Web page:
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Career profile: Animal behaviourist

Career profile: Animal behaviouristGet the lowdown on what the job involves, what qualifications you need and how long it takes to train.

A what?

Animal behaviourists diagnose and treat behaviour problems in animals. Vets often refer pet owners to them when their animals are playing up.

On the job

From zoos to laboratories, animal behaviourists can work in a variety of settings, normally concentrating on creatures in captivity. Most animal behaviourists make their money from treating pets and their owners. They are also described as ‘pet behaviour counsellors’.

Some of the common problems an animal behaviourist may deal with are aggression. toileting and livestock chasing. Often the pet counsellor will watch the owner and pet together and then offer advice on how to change their pet’s behaviour.

The salary falls between £15,000 and £30,000 a year, depending on the person’s qualifications, experience and clients.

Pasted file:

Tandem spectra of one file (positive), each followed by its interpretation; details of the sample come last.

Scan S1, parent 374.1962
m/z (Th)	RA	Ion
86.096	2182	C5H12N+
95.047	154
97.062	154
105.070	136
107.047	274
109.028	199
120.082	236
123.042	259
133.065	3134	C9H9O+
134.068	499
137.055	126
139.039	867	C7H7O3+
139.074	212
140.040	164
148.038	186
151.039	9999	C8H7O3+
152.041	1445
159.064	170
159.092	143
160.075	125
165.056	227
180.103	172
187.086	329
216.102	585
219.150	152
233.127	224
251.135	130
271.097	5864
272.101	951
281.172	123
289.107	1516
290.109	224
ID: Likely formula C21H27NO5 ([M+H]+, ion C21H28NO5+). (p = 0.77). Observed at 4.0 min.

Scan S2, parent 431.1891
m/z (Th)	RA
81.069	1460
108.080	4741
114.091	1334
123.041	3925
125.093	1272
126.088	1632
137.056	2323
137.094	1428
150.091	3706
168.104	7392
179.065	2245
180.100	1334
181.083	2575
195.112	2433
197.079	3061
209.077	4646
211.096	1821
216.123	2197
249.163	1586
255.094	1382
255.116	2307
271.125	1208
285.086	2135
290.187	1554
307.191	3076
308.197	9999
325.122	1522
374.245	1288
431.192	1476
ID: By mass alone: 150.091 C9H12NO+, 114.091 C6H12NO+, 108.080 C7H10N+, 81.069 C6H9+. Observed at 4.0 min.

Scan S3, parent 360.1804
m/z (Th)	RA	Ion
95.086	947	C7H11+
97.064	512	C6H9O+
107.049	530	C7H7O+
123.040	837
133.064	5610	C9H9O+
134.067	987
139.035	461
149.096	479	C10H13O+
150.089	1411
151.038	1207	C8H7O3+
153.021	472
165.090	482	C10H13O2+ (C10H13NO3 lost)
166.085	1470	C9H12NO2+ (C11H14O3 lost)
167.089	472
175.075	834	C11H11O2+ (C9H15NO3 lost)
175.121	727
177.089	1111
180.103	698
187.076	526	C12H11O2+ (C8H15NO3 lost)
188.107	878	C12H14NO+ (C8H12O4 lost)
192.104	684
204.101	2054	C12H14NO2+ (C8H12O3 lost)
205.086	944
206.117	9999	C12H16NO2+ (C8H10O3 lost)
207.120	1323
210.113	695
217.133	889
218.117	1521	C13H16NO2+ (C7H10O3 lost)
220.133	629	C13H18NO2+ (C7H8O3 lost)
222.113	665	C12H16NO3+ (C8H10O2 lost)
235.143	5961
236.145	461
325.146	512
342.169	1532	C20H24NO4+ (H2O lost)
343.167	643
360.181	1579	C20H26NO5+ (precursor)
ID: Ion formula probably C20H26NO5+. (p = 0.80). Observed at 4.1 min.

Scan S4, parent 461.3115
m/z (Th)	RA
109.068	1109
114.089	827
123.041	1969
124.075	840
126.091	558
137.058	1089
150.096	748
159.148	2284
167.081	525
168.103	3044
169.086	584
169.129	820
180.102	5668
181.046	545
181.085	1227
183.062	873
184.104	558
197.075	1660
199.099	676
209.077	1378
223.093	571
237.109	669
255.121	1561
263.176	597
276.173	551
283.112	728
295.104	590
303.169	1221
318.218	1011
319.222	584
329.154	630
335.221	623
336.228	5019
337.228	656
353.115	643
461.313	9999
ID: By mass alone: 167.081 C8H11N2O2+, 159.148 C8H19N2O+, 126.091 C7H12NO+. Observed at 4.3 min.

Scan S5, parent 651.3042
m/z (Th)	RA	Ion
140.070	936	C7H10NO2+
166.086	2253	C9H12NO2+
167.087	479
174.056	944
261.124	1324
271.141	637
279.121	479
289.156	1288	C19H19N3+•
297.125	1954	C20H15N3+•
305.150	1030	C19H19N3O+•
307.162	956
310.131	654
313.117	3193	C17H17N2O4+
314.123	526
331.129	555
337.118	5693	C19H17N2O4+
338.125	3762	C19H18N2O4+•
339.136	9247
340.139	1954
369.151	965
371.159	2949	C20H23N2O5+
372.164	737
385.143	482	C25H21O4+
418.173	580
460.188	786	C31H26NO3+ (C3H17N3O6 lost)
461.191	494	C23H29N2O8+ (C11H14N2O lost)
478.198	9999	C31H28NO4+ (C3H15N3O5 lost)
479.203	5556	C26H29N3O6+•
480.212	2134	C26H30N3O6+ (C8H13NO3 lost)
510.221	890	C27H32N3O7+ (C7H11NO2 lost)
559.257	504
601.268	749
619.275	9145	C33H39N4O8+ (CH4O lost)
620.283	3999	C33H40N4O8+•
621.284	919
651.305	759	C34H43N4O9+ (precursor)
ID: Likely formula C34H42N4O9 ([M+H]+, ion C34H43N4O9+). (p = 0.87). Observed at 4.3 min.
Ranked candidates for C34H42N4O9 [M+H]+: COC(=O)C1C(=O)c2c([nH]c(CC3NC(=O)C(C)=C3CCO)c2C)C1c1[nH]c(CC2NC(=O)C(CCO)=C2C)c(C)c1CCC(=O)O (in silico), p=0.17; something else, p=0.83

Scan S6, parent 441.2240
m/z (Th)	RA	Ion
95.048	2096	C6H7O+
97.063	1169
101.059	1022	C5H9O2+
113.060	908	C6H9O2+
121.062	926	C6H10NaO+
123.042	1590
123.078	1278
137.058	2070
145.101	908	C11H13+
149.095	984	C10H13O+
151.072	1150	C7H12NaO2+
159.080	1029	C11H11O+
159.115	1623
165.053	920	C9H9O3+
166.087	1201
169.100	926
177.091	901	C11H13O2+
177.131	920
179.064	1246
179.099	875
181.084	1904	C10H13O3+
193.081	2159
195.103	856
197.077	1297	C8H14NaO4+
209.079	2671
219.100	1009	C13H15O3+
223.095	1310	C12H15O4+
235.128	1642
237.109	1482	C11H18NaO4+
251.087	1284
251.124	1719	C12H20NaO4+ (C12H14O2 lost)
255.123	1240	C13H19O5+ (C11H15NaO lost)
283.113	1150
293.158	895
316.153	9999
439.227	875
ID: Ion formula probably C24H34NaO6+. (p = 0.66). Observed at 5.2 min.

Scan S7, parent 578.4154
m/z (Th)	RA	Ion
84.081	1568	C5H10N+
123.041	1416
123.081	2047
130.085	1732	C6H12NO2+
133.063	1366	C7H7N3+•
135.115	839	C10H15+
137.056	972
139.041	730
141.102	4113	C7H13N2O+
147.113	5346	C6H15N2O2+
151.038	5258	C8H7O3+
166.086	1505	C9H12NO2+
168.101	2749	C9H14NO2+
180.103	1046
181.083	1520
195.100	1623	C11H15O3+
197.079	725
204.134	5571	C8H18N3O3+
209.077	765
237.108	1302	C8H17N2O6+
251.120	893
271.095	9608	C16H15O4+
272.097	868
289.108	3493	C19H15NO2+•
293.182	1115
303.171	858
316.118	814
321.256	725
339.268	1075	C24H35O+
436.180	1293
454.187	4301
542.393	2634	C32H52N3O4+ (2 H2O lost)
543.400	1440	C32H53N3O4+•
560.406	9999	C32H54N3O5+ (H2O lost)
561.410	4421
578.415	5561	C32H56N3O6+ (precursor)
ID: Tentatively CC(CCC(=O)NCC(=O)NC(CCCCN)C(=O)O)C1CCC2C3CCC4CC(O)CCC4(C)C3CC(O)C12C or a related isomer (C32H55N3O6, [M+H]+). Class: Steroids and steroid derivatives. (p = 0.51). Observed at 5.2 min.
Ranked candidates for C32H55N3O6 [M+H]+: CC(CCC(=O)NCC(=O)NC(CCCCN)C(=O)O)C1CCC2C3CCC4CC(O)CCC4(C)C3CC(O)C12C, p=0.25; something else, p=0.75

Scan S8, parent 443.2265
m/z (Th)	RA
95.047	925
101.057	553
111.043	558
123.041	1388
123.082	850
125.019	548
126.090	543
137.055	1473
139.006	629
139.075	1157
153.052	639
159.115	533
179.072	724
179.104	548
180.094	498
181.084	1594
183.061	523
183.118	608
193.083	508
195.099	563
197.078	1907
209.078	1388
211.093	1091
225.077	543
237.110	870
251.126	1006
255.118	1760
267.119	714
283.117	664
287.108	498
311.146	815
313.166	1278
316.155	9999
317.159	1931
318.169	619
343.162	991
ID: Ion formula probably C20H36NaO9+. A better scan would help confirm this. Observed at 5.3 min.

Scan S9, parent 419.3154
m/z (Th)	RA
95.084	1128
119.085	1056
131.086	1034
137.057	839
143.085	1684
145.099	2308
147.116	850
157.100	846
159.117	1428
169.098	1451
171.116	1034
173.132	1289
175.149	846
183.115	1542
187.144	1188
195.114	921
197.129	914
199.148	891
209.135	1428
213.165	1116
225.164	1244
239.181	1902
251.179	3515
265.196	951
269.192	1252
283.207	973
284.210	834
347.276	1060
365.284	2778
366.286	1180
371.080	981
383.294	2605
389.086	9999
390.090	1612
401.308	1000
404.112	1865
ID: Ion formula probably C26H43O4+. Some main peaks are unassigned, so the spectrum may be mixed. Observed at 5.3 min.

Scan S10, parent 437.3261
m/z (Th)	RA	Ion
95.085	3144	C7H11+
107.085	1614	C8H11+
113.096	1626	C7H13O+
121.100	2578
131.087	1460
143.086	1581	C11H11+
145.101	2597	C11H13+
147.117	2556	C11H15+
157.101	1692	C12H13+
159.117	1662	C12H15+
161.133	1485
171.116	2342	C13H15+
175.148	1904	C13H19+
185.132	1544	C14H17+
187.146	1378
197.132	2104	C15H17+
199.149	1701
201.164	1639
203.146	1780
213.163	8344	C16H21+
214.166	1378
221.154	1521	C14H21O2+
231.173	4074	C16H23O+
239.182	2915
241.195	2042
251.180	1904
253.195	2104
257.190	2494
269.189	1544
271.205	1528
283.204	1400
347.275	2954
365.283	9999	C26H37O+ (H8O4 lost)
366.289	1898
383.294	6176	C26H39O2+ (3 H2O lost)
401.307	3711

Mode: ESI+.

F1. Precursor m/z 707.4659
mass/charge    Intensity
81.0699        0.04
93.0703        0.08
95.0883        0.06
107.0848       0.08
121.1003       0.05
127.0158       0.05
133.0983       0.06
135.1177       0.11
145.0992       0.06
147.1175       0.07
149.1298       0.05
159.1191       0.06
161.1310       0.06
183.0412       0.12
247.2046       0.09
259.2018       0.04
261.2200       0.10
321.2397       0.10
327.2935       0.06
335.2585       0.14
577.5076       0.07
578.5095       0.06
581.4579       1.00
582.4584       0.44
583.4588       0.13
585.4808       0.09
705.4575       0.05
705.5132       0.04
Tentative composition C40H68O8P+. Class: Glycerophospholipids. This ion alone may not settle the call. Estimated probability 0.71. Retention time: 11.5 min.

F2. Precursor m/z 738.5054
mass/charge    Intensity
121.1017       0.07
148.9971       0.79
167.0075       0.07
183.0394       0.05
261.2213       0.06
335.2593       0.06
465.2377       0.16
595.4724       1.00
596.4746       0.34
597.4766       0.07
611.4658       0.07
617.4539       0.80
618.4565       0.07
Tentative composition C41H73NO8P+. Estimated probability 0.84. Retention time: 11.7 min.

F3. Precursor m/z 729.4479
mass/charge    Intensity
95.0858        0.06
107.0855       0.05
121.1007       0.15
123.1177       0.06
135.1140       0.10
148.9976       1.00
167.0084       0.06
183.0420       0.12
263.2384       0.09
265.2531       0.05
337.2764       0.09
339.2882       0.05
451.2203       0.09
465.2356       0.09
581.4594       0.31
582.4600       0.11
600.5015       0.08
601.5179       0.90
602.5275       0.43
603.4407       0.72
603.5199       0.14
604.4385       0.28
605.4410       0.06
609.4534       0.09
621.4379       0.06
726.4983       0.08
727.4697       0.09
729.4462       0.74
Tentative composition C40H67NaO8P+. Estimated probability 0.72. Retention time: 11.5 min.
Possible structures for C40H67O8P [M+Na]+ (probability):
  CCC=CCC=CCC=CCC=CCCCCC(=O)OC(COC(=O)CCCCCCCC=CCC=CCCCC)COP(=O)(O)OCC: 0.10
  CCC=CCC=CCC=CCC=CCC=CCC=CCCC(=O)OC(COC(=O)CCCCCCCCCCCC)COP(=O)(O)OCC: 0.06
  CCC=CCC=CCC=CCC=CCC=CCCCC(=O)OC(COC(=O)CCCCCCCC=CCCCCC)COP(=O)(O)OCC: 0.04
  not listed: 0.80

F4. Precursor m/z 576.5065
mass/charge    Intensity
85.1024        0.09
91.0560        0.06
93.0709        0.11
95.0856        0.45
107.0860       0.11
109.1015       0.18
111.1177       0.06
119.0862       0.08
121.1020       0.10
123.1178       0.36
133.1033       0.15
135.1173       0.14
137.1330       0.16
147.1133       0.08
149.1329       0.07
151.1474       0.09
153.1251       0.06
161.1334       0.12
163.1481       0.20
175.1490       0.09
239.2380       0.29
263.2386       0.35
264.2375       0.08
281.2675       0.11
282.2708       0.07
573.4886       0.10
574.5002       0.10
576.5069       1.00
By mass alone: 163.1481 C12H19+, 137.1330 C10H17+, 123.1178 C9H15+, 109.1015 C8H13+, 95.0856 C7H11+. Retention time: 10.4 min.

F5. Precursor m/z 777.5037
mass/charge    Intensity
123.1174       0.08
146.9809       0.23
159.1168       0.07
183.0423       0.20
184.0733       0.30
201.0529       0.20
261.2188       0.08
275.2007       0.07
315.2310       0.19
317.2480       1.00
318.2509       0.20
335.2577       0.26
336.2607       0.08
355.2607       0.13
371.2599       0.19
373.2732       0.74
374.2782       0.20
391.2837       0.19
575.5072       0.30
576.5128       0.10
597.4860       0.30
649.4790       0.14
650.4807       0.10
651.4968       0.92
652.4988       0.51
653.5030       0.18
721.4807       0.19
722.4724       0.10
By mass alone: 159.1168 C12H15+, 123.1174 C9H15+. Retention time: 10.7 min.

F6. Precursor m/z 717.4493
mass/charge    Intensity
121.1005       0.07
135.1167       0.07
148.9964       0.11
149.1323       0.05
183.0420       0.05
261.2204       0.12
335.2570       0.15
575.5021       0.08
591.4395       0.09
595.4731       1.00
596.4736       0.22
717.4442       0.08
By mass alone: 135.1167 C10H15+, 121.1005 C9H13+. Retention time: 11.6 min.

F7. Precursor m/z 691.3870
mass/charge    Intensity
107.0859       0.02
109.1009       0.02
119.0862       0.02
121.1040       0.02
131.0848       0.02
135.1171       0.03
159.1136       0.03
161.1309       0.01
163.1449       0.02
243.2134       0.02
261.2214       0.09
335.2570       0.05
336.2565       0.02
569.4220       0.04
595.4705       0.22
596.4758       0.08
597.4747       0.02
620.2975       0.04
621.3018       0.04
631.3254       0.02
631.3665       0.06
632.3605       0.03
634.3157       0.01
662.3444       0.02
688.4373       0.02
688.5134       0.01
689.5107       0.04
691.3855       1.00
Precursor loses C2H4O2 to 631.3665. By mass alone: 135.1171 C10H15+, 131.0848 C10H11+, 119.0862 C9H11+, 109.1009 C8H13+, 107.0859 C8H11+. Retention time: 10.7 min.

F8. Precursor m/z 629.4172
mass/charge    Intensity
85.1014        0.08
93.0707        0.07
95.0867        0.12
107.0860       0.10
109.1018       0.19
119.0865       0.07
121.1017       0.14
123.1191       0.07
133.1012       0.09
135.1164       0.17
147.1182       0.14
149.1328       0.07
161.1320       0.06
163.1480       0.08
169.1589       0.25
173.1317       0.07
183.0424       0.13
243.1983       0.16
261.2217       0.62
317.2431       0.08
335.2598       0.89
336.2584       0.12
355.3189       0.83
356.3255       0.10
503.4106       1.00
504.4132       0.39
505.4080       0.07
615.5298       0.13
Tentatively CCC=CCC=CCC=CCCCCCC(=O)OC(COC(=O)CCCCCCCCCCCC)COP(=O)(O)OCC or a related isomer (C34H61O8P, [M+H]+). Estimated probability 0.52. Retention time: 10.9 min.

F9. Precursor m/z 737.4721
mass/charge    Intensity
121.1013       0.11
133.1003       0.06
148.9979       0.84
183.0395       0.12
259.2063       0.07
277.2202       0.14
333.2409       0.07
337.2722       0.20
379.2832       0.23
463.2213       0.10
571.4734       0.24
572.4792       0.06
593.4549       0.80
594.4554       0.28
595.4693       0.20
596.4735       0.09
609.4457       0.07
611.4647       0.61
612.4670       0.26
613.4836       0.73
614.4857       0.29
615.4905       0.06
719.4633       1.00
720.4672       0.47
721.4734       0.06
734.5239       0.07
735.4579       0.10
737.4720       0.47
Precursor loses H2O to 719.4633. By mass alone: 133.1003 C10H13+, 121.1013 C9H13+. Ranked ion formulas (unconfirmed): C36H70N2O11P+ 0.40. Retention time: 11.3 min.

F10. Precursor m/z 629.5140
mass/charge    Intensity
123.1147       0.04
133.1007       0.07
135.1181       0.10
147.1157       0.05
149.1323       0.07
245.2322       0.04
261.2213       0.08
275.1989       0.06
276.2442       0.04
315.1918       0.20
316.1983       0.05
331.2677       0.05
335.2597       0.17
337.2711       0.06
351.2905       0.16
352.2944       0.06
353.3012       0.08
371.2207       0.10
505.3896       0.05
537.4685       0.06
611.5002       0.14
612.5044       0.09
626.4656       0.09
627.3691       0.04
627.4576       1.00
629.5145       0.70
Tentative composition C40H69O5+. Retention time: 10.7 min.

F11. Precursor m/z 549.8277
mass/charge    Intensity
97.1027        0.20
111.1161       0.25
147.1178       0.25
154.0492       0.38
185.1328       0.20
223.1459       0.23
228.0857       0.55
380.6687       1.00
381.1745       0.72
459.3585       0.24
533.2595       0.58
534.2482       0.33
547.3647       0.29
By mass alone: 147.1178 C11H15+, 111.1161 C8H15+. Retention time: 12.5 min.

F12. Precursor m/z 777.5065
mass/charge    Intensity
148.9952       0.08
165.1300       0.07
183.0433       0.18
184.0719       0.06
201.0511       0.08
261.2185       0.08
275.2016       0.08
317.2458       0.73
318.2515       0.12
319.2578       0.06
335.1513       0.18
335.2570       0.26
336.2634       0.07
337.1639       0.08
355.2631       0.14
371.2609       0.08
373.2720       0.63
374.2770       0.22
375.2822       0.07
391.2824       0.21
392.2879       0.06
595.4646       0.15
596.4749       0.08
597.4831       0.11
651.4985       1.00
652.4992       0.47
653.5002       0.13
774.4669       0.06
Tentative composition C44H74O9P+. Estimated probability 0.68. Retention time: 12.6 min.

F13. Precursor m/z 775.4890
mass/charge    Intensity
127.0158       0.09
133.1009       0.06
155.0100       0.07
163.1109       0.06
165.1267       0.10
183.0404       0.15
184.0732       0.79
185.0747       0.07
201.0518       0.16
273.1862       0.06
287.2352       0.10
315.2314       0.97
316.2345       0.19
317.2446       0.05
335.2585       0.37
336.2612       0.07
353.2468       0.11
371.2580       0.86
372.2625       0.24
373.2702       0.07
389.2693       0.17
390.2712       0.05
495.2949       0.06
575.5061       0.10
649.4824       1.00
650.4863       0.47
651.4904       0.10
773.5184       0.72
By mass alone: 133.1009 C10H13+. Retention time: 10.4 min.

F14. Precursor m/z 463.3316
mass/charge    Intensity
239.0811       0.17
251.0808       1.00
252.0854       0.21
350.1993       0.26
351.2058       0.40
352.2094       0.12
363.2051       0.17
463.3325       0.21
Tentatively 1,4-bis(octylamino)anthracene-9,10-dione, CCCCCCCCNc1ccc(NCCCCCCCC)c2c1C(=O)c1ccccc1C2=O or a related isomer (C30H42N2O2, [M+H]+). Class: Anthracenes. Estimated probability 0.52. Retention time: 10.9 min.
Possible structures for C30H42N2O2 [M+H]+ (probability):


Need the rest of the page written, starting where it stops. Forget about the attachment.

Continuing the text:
Course entry requirements

To join the register of Certified Clinical Animal Behaviourists (CCAB), which is administered by The Association for the Study of Animal Behaviour (ASAB), applicants need a degree in a biological or behavioural science.

Entry requirements for degree courses in biology or animal behaviour vary, but you will probably need at least two A levels, four Highers, or their equivalent, and one of these should be in biology.

What does the training involve?

Foundation degrees in animal behaviour are offered at several colleges and universities. They generally last two years full time, or a variable length of time if studied part time.

Honours degrees are also offered at several colleges and universities. They last three years full time, or four years if one year is spent gaining practical experience. Part-time courses last between five and six years.